Body Contouring Surgery Sydney

Following significant weight loss and the associated changes that occur with the body, including changes to the body post-pregnancy, individuals may be left with skin that hasn’t shrunk back to its original state.

The now smaller individual is fitter and healthier; however, their skin hangs off them and is effectively like their old clothing designed for the former much larger body. Body Contouring Surgery is designed to address these issues.

Body Contouring Surgery encompasses a range to surgical reconstructive procedures that are tailored to you, to address the often-significant functional and aesthetic concerns associated with excess skin. Body Contouring Surgery improves overall function by decreasing pain and discomfort associated with excess skin while improving mobility and body form.

When it comes to determining the types of Body Contouring procedures that you may require to address your concerns, you will need a formal consultation with Dr Dona. It is within your formal consultation that you can discuss your concerns and Dr Dona can assess you and customise a surgical plan that will effectively reconstruct your body.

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Body Contouring eBook Includes

– Patient Case Studies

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What Procedures are Involved in Body Contouring Surgery?

There are a diverse range of surgical procedures that fall under the umbrella of Body Contouring Surgery – these procedures include the following:  

BRACHIOPLASTY (Arm Reduction) – removes unwanted excess and loose skin along the upper arm.

BREAST SURGERY (especially Breast Lifts and Breast Reductions) – reduce the size of the breasts by removing excess breast tissue and skin, and address issues with the overall size, shape and form of the breasts.

BRA LIPECTOMY – an operation performed to address excess skin rolls and associated fat in the upper and middle part of the back around the bra strap area – this area is often referred to as ‘bra rolls’. There are several names and variations for a Bra Lipectomy which include:

  • Bra Line Back lift
  • Upper Body Lift
  • Upper Truncoplasty

BELT LIPECTOMY – the surgical removal of rolls of excess skin and the associated fat in the lower back, flanks, and abdominal region. It also lifts the buttock and pubic regions. A Belt Lipectomy combines two operations: a Buttock Lift and a Tummy Tuck (Abdominoplasty), that results in one continuous circumferential scar contained within the belt line. The Belt Lipectomy can also be referred to as a:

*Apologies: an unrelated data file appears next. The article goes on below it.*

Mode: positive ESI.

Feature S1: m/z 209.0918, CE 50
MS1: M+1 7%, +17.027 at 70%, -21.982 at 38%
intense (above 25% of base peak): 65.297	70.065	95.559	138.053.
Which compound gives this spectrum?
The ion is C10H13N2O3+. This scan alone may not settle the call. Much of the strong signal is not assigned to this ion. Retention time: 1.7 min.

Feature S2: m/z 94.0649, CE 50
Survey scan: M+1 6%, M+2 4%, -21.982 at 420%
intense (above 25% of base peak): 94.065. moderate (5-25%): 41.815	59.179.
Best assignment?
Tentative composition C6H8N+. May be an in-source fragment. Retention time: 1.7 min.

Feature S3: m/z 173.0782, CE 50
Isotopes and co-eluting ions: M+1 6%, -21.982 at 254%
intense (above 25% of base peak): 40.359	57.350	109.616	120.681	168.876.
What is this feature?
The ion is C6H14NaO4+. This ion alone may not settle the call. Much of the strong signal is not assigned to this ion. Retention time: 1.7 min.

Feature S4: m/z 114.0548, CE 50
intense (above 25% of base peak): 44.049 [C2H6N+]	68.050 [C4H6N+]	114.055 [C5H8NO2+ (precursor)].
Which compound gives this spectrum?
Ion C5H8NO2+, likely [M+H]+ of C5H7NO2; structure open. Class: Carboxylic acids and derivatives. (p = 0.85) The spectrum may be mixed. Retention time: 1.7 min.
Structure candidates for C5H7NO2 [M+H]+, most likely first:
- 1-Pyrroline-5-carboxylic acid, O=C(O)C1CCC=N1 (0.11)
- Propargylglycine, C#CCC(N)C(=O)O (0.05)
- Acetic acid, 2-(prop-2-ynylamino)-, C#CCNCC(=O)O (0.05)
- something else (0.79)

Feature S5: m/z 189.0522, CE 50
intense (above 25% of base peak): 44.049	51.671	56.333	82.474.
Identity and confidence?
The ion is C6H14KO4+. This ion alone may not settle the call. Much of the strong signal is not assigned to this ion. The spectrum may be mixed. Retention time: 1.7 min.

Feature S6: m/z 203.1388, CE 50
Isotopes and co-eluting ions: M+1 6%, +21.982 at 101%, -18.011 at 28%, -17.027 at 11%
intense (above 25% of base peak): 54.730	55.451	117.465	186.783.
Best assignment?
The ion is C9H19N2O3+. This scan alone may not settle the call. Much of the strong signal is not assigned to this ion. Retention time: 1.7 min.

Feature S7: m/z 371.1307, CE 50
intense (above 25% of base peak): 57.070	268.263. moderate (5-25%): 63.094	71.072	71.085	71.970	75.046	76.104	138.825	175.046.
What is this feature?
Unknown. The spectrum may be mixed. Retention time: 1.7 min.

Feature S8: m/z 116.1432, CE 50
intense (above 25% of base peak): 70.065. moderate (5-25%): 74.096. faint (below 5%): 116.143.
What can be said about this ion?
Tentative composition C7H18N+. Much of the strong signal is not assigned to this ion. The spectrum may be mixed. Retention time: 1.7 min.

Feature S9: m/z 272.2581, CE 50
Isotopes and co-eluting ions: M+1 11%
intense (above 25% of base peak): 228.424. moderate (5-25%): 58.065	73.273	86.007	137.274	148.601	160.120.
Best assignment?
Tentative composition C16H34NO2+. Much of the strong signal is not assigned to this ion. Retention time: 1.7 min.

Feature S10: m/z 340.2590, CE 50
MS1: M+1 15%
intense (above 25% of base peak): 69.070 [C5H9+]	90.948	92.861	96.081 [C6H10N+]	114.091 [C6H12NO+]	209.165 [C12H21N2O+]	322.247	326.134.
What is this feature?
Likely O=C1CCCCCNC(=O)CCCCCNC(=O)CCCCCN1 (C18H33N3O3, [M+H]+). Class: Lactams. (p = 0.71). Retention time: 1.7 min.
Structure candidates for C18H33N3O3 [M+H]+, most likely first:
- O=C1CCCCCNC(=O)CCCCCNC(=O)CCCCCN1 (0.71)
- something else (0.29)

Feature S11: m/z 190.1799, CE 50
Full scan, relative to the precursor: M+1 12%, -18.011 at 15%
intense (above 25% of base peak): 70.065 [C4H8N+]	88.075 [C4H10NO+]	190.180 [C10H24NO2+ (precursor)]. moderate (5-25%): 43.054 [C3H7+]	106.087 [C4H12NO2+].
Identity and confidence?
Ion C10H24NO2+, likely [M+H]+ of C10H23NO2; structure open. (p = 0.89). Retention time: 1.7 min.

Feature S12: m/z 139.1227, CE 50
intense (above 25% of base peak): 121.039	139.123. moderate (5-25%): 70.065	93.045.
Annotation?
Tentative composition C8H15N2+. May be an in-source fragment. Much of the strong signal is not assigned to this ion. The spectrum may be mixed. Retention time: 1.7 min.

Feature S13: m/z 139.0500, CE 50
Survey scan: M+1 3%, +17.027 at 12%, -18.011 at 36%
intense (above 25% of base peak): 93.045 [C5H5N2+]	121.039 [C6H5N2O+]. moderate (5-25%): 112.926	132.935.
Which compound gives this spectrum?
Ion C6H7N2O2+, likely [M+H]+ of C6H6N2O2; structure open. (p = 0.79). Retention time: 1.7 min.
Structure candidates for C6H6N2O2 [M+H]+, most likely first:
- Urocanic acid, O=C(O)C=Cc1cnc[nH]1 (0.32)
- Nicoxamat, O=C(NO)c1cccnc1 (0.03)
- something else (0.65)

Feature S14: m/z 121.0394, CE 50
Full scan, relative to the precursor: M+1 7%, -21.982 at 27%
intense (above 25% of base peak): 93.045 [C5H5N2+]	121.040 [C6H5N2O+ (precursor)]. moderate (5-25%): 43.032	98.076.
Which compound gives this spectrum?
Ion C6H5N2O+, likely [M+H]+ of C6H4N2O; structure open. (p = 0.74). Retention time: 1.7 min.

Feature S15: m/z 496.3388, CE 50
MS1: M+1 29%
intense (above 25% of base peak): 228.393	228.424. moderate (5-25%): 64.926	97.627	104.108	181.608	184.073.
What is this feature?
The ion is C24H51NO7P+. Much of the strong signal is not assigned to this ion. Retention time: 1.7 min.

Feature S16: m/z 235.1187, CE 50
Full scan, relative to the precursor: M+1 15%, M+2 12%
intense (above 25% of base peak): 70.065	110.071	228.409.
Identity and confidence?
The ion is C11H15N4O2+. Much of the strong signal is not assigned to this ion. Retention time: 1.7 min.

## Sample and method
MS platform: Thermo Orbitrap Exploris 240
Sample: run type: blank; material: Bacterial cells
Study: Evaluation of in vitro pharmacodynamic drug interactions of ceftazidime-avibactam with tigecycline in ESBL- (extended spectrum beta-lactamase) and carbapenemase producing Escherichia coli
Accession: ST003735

• Lower Body Lift
  • Total Body Lift
  • Lower Truncoplasty

BELLY SURGERY (Abdominoplasty, aka Tummy Tuck) – refers to various types of Abdominal Surgery. The type of Abdominal Surgery required will be determined by the amount of excess loose skin and fat, in the middle and lower abdomen. There are three main types of surgical procedures which include:

BUTTOCK LIFT – is an operation designed to lift and tighten the buttocks, remove excess skin from the lower back, and create far more comfortable form from along your back and buttocks. If combined with an Abdominoplasty (Tummy Tuck) it becomes a Belt Lipectomy, and can also help create a far tighter waistline. Buttock Lift surgery is also referred to as:

  • Gluteal Lipectomy

THIGH LIFT (medial Thigh Lipectomy)– is a surgery performed to tighten the skin and improve the form along the inner thigh. Excess skin and fatty tissue is removed, leaving a scar hidden along the fold where the thigh and the groin meet, and often down the inner aspect of the thigh to the level of the knee.

Body Contouring Surgery Explained

When discussing Body Contouring Surgery, it is important to understand the difference between Cosmetic and Reconstructive Surgery.

In Australia, all Plastic Surgeons are classified as Plastic and Reconstructive Surgeons. Dr Dona is a member of the Australian Society of Plastic Surgeons, whose motto is, ‘Corpore Mens Melior Refecto’ – this translates to ‘the mind is better when the body has been restored’.

Reconstruction means to restore to a state (or to create a state) that is ‘normal’ for that person’s age, race, and gender.

In the context of the human form, and excluding those rare individuals with body dysmorphic disorder, normal refers to something functional or acceptable for that particular individual. The spectrum of normal is broad, meaning what is normal for one person may be abnormal if applied to another. The prevalence of a specific body issue does not make it normal.

In light of these definitions, it follows that any surgery designed to address problems with the body following significant weight changes is primarily a reconstructive procedure. The fact that the person will look better afterwards is a secondary benefit to the reconstruction. This is a vitally important distinction because some people will try and trivialise a persons need for surgery when suffering from issues following weight loss. Such people will use the excuse that any such surgery would be purely a Cosmetic procedure and therefore it is only vanity that drives the person to want it – this is false!

In contrast to Reconstructive Surgery, purely Cosmetic Surgery is generally accepted as surgery designed to enhance a part of the anatomy that is otherwise normal in appearance and form. The best example of this is Breast Enhancement Surgery. Of course, a very complex topic worthy of a separate debate is how a person sees themselves and what they identify as normal in relation to themselves. This also leads into topics of Body Dysmorphic Disorder and even gender identity discussions which is well beyond the scope of this topic.

The most common cause of changes to the body leading to damaged tissues and skin is the massive weight change typical of many pregnancies. Stretch marks are scars on the skin caused by skin that has stretched too quickly and torn, resulting in the stretch scars. This also results in excess skin, skin folds, overhang and quite often are associated with muscle damage – all these issues are quite common.